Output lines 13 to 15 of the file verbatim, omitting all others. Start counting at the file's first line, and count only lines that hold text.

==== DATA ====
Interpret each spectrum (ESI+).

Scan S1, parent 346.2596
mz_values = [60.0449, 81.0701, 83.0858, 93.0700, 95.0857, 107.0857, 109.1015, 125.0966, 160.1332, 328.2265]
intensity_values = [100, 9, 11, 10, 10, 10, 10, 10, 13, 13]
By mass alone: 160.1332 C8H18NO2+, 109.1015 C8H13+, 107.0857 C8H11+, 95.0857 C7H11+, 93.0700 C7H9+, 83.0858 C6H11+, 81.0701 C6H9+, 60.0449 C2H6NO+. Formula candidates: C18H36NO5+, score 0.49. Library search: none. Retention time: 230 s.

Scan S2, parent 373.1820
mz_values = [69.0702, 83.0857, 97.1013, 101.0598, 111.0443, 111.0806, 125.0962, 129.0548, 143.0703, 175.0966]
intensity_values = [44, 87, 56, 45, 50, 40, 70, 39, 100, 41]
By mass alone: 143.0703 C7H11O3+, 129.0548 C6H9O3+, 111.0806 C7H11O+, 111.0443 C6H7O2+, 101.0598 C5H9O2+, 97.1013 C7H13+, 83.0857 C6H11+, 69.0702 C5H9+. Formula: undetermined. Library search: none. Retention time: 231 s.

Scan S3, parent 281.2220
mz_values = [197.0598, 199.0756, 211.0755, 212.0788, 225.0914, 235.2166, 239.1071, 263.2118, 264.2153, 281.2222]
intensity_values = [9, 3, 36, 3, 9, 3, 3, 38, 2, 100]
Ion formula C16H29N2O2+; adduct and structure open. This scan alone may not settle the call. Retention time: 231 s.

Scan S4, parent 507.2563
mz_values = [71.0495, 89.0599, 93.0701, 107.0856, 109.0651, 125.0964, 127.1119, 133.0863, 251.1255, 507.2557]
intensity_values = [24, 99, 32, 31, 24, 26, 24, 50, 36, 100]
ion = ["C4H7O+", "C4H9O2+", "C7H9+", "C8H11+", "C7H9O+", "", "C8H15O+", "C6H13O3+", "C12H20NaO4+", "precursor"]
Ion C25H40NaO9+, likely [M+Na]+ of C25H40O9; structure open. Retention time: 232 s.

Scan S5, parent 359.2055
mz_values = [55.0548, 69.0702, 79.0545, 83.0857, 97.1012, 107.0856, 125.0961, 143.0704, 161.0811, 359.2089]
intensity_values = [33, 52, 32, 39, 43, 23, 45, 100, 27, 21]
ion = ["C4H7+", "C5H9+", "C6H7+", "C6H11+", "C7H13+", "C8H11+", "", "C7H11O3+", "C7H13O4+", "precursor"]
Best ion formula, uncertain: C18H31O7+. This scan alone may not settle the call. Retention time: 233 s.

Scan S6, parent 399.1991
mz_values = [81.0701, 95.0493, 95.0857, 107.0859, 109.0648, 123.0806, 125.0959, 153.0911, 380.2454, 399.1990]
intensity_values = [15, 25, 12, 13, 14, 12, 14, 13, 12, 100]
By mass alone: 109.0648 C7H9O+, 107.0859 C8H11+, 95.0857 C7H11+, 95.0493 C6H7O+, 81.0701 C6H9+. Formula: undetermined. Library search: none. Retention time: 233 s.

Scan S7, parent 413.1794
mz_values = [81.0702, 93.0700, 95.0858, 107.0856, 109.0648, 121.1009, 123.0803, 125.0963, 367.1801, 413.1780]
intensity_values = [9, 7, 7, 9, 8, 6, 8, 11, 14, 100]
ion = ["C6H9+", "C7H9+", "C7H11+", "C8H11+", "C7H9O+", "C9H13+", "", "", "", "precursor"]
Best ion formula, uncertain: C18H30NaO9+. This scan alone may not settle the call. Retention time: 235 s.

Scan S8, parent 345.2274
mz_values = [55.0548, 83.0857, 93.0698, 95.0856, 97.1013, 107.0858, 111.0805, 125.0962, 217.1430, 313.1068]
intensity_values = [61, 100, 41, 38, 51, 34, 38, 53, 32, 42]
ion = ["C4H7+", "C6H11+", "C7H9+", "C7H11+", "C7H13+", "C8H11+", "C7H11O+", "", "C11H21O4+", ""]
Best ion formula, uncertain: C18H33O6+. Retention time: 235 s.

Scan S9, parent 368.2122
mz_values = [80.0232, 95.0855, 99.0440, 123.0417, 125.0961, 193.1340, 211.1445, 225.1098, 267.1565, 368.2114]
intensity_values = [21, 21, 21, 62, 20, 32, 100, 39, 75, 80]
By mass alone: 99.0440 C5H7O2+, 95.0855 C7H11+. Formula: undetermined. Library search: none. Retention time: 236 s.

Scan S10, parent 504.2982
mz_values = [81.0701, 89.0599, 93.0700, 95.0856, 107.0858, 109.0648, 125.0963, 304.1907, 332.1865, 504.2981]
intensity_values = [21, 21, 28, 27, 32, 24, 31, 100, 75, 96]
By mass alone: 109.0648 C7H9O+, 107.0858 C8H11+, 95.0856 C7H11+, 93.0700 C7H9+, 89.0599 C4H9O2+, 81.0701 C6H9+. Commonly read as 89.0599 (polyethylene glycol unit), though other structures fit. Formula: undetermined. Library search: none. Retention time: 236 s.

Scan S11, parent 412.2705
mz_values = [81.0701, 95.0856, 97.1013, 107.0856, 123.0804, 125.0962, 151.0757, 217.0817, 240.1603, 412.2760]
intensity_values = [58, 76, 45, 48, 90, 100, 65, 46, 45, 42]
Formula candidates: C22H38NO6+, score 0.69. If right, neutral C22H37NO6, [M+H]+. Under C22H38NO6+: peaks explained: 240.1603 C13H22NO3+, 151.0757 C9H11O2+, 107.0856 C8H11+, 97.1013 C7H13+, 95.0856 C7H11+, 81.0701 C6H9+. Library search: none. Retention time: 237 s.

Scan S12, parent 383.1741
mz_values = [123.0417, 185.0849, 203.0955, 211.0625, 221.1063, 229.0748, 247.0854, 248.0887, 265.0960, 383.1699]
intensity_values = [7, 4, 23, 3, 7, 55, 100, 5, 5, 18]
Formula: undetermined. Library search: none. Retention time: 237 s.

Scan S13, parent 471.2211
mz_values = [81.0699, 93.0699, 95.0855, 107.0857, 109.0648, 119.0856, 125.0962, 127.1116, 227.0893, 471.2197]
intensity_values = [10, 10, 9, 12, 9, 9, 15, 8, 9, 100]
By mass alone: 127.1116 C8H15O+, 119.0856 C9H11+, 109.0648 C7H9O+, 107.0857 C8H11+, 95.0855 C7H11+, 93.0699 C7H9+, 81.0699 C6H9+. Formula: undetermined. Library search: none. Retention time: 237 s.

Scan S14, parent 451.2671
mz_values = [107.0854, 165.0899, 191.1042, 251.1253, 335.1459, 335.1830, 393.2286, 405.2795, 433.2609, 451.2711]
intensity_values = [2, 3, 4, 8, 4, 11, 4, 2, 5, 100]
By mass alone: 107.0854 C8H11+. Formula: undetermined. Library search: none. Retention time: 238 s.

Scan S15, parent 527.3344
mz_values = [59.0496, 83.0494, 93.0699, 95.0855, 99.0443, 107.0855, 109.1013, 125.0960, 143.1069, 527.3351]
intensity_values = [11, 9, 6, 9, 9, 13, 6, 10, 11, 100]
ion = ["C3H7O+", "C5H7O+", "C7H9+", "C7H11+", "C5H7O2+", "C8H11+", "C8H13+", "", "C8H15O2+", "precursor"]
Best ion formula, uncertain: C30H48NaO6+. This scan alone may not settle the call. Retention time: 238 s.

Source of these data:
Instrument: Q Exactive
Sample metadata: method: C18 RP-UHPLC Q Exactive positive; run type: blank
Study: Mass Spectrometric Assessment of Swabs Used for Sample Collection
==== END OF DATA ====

Ion formula C16H29N2O2+; adduct and structure open. This scan alone may not settle the call. Retention time: 231 s.

Scan S4, parent 507.2563
mz_values = [71.0495, 89.0599, 93.0701, 107.0856, 109.0651, 125.0964, 127.1119, 133.0863, 251.1255, 507.2557]